However, if it's not public view, like a review or a social media post, and they don't hold a ton of sway offline, then I just completely ignore them. I've found over the years that ignoring a hater is the most painful thing you can do to them. They're trying to elicit a response. I've had people leave me voicemails and send emails which I didn't respond to, and they follow up with a second or third voicemail and email. Sometimes I've had people send me a FedEx to make sure I got it. You wouldn't believe the effort that people go to. And you can tell from their successive of messages that they're getting more and more desperate and frustrated, because they know they're not getting to you. Ignoring them, gives them no further fuel the bad-mouth you. And it drives them nuts so much that it really dis-incentivizes them to do it again to you or another person. Not to mention, it kind of feels good to give a hater a dose of their own medicine by driving them batty.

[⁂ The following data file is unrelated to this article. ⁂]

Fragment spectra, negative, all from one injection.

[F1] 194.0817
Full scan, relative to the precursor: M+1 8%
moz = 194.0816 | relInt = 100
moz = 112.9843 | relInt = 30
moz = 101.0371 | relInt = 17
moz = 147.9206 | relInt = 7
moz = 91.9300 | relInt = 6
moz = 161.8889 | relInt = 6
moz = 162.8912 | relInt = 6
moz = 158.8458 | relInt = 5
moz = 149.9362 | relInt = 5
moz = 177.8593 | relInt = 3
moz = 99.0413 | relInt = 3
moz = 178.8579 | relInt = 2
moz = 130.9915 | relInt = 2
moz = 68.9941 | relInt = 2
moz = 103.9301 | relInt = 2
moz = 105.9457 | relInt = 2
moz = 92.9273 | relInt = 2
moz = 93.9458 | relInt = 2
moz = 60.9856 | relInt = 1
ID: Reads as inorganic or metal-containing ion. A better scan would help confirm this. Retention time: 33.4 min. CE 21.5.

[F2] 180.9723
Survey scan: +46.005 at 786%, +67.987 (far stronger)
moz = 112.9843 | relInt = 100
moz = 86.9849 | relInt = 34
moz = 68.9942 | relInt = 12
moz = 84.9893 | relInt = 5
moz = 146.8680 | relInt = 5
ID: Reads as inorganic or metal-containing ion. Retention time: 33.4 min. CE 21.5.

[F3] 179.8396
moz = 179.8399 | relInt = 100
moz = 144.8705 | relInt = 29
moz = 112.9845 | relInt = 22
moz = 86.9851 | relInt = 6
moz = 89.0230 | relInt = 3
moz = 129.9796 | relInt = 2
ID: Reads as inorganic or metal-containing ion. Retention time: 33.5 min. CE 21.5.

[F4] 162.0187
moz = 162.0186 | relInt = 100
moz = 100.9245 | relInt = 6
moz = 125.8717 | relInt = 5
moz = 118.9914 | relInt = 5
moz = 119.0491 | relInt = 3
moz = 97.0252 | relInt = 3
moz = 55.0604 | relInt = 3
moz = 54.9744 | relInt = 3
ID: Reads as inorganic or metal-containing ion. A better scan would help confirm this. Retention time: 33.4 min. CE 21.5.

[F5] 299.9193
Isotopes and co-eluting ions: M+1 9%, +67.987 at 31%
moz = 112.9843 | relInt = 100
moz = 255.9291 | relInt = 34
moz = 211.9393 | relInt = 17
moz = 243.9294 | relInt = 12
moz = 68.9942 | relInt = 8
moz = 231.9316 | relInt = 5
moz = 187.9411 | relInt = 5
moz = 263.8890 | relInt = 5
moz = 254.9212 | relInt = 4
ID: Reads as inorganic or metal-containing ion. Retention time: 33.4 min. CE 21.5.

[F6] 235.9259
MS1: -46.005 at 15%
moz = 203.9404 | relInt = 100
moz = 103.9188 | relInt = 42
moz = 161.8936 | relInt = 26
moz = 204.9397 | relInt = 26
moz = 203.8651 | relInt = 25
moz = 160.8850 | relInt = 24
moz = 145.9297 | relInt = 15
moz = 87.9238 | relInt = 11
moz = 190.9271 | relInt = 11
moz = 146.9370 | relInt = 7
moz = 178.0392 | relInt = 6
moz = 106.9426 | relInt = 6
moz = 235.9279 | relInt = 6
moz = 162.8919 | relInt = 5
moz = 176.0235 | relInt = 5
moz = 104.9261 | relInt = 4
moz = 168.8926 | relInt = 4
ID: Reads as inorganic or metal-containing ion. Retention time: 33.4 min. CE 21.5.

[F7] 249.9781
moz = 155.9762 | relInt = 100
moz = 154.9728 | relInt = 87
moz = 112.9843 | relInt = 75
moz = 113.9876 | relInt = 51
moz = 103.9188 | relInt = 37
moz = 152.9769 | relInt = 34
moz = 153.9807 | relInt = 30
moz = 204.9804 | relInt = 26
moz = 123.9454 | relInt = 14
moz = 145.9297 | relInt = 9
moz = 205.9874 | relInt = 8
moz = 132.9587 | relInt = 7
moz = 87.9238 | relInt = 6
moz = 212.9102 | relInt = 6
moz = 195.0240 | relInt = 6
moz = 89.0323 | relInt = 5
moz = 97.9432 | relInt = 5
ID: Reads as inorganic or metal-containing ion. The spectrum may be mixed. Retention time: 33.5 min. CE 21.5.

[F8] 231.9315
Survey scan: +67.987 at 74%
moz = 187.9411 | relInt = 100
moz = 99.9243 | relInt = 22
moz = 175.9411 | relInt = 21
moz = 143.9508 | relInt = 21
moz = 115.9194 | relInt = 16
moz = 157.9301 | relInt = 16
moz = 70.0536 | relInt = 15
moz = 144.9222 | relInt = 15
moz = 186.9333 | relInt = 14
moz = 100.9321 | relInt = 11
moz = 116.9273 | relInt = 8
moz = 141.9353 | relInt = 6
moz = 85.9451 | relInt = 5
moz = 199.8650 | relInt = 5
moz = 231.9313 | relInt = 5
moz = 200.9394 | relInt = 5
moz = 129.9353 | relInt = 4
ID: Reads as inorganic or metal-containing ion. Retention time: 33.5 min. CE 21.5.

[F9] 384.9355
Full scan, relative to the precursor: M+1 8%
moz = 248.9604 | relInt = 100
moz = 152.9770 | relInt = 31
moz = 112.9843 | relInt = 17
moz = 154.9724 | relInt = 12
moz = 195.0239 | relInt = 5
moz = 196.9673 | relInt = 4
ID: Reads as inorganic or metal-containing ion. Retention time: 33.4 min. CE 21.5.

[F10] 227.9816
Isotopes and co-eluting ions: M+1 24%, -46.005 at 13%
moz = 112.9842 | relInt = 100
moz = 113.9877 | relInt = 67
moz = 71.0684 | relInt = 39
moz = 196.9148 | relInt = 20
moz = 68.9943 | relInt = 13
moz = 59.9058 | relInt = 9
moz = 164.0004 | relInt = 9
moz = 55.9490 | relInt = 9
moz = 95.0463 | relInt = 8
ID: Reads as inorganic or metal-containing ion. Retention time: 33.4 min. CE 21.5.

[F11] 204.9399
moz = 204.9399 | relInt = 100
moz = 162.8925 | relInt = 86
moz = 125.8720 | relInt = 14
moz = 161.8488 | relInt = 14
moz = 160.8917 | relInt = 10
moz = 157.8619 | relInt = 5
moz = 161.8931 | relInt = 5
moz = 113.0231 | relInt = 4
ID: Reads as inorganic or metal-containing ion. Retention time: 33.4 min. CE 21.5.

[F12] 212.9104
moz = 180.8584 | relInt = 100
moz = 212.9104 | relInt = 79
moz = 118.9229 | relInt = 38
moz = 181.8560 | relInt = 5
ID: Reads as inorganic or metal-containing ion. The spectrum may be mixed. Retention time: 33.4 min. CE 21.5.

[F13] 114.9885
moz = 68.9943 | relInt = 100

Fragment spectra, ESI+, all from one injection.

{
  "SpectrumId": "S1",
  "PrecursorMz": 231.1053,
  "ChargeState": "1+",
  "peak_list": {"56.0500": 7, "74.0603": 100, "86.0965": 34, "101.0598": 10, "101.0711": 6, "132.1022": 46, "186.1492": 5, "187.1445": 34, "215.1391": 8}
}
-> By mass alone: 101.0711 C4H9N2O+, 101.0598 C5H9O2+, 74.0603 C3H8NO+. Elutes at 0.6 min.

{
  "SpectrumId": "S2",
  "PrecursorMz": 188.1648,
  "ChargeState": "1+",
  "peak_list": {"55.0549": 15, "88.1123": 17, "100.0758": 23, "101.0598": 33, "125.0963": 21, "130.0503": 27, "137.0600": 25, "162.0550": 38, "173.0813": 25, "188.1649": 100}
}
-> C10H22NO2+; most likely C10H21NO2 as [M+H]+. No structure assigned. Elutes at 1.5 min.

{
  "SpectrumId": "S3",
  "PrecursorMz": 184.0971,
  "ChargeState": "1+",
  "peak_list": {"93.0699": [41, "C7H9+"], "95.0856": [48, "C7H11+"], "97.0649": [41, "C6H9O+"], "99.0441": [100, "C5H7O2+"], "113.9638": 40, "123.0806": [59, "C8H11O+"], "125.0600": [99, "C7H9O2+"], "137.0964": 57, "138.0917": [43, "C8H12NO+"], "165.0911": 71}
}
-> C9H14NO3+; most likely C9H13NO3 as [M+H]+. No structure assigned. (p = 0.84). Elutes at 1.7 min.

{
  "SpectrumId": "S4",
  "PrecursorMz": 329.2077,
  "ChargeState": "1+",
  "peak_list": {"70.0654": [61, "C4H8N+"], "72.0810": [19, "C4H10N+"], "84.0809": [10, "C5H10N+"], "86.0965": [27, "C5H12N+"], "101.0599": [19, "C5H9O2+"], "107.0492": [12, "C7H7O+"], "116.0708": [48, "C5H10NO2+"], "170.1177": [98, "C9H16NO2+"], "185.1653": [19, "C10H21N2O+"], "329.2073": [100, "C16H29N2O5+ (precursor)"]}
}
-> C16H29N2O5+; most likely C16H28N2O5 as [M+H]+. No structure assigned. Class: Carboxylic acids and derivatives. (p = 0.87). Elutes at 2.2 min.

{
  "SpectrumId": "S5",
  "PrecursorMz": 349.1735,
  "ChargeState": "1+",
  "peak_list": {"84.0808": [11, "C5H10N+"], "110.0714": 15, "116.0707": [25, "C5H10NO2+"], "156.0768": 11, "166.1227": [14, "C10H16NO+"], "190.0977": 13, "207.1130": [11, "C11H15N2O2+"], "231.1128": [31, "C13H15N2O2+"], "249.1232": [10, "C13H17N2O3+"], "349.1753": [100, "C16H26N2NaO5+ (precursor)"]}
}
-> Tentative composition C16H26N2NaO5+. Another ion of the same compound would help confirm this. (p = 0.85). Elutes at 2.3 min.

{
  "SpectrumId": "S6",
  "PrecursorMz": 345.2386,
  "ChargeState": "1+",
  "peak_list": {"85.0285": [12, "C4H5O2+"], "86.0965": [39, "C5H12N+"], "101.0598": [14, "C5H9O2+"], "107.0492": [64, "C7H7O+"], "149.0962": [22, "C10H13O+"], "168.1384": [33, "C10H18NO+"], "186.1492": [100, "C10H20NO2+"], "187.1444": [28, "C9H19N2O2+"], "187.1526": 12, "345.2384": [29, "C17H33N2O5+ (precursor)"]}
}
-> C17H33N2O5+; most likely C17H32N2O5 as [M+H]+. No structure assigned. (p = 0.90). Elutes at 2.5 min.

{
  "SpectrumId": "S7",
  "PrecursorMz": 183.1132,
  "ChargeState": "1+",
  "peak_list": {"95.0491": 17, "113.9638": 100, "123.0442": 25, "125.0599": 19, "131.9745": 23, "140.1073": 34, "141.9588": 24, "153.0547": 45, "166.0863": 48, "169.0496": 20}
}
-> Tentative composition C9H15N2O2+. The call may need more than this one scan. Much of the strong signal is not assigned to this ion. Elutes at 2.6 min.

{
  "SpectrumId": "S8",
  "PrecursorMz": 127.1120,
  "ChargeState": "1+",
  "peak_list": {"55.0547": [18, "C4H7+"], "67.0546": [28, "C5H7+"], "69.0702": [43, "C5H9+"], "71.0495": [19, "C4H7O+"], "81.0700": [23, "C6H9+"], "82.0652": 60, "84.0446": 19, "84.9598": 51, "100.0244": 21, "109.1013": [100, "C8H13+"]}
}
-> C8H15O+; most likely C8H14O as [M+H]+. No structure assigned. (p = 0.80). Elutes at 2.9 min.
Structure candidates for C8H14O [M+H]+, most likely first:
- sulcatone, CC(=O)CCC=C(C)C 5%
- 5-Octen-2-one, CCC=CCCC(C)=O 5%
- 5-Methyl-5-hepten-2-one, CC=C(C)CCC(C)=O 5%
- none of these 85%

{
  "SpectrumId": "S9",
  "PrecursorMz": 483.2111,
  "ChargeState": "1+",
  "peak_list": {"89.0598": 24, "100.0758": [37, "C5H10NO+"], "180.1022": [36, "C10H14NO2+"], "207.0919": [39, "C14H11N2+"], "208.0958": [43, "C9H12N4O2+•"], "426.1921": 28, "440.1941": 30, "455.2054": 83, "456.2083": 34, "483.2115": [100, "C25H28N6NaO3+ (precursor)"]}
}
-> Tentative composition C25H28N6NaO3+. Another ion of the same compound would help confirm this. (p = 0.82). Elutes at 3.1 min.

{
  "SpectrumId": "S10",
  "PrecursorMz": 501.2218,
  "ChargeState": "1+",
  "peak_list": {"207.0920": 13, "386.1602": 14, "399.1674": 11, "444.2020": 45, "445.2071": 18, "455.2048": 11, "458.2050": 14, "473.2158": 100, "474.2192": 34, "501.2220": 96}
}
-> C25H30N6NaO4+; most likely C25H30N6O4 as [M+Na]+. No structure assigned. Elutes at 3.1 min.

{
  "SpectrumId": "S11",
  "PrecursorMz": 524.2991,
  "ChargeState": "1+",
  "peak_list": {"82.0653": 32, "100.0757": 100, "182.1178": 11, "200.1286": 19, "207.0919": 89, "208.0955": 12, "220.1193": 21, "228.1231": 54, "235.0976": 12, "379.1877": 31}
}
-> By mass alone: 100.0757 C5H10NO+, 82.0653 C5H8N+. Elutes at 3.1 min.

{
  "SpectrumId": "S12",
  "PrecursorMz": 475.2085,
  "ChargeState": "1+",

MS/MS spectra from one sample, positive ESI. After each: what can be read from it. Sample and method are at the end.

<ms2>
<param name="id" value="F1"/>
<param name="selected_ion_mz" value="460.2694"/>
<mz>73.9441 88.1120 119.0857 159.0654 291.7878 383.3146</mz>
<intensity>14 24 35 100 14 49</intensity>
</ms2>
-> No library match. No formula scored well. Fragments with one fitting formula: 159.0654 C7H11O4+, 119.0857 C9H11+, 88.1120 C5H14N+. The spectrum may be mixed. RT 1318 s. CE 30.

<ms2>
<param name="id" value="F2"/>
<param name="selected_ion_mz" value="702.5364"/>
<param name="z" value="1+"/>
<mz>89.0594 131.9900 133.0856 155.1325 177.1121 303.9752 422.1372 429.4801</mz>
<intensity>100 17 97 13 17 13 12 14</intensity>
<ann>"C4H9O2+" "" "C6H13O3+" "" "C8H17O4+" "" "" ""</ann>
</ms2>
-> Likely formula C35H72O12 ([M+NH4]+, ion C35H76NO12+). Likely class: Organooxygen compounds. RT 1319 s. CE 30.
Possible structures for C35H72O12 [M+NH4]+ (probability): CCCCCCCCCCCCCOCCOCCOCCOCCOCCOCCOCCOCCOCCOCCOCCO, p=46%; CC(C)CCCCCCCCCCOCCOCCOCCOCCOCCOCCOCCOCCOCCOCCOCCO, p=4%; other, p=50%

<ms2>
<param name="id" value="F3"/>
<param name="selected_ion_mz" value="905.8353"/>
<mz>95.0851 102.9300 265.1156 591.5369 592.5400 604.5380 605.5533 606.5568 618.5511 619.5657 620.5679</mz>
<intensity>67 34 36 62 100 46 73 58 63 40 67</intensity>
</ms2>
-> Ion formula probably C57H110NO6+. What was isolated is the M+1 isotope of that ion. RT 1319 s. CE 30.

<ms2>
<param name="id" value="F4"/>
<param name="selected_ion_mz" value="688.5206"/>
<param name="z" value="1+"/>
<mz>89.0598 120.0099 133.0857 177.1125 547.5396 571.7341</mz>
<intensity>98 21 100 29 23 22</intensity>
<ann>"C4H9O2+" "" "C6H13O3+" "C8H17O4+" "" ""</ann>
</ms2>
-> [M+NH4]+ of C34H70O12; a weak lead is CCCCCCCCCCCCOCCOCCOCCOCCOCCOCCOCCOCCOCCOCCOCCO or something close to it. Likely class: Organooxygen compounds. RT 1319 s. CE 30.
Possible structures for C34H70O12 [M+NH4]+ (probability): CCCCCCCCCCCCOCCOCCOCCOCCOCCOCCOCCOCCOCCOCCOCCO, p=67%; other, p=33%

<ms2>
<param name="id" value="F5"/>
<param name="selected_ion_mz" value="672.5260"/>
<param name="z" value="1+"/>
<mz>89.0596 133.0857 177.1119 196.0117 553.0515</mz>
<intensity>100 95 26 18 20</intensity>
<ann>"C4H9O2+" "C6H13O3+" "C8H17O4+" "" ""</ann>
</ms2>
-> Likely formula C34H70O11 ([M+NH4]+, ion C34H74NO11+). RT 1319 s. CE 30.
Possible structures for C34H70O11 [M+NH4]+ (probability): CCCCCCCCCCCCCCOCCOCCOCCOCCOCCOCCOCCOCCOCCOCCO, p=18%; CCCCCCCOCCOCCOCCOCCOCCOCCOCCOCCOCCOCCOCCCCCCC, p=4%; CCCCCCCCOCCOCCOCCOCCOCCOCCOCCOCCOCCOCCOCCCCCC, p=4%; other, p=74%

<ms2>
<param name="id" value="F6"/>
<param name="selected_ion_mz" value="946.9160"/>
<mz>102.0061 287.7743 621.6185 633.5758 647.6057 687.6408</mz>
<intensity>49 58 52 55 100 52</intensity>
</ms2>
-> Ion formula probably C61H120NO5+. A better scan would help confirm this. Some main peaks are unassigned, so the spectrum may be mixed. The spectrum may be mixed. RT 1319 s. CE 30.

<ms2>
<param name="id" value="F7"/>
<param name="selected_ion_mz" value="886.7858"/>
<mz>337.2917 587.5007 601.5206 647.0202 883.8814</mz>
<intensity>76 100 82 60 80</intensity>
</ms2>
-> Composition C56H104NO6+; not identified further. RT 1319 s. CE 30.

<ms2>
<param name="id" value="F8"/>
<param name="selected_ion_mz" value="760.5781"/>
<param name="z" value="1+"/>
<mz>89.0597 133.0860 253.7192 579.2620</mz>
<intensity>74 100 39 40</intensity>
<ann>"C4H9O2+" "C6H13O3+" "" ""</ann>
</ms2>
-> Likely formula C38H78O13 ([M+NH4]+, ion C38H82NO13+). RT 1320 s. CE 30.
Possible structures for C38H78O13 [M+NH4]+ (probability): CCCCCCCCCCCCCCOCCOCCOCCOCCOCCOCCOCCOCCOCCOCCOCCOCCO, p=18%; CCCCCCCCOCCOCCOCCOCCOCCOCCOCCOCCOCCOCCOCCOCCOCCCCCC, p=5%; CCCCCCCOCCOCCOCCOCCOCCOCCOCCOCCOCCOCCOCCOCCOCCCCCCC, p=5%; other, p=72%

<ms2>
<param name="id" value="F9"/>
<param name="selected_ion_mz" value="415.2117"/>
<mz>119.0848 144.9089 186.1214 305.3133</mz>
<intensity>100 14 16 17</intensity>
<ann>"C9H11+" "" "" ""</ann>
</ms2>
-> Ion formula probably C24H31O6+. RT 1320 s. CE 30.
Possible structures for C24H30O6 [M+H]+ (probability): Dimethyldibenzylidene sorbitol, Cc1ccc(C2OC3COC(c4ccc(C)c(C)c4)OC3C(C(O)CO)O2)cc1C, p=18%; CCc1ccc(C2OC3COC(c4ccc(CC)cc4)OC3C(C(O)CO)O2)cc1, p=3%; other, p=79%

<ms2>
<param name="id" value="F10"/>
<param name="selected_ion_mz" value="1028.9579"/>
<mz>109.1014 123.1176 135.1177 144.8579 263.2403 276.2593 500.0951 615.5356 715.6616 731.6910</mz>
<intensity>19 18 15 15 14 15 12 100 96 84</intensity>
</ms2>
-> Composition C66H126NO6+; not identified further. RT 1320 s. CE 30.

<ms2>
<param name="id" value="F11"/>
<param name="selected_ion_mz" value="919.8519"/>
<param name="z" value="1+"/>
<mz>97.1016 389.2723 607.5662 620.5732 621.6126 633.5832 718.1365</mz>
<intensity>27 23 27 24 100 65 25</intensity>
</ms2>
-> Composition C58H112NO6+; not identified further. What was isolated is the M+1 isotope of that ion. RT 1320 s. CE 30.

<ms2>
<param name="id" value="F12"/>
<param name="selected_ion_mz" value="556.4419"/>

So what do you do if you feel you need to respond, due to the public nature of the complaint or their influence? Well, first, the big reason to respond to a review or a social media post is not so you can make the hate happy; it's got nothing to do with them. It's the people who see the review that you want to influence. If you're able to respond to a review, like on some platforms or social media, take that opportunity to show everyone reading it, that you're a professional, that you likely did nothing wrong, and you're offering to make things right, and so on. Just you responding will get across the message that you care, that you're a professional, and a quality company. People will tend to believe you more than the hater. It can actually be a good thing people. Considering using you might think, "Wow, they're really professional in the way they responded and handled that. They're trying to make things right. I kind of like that company. Maybe I should check them out."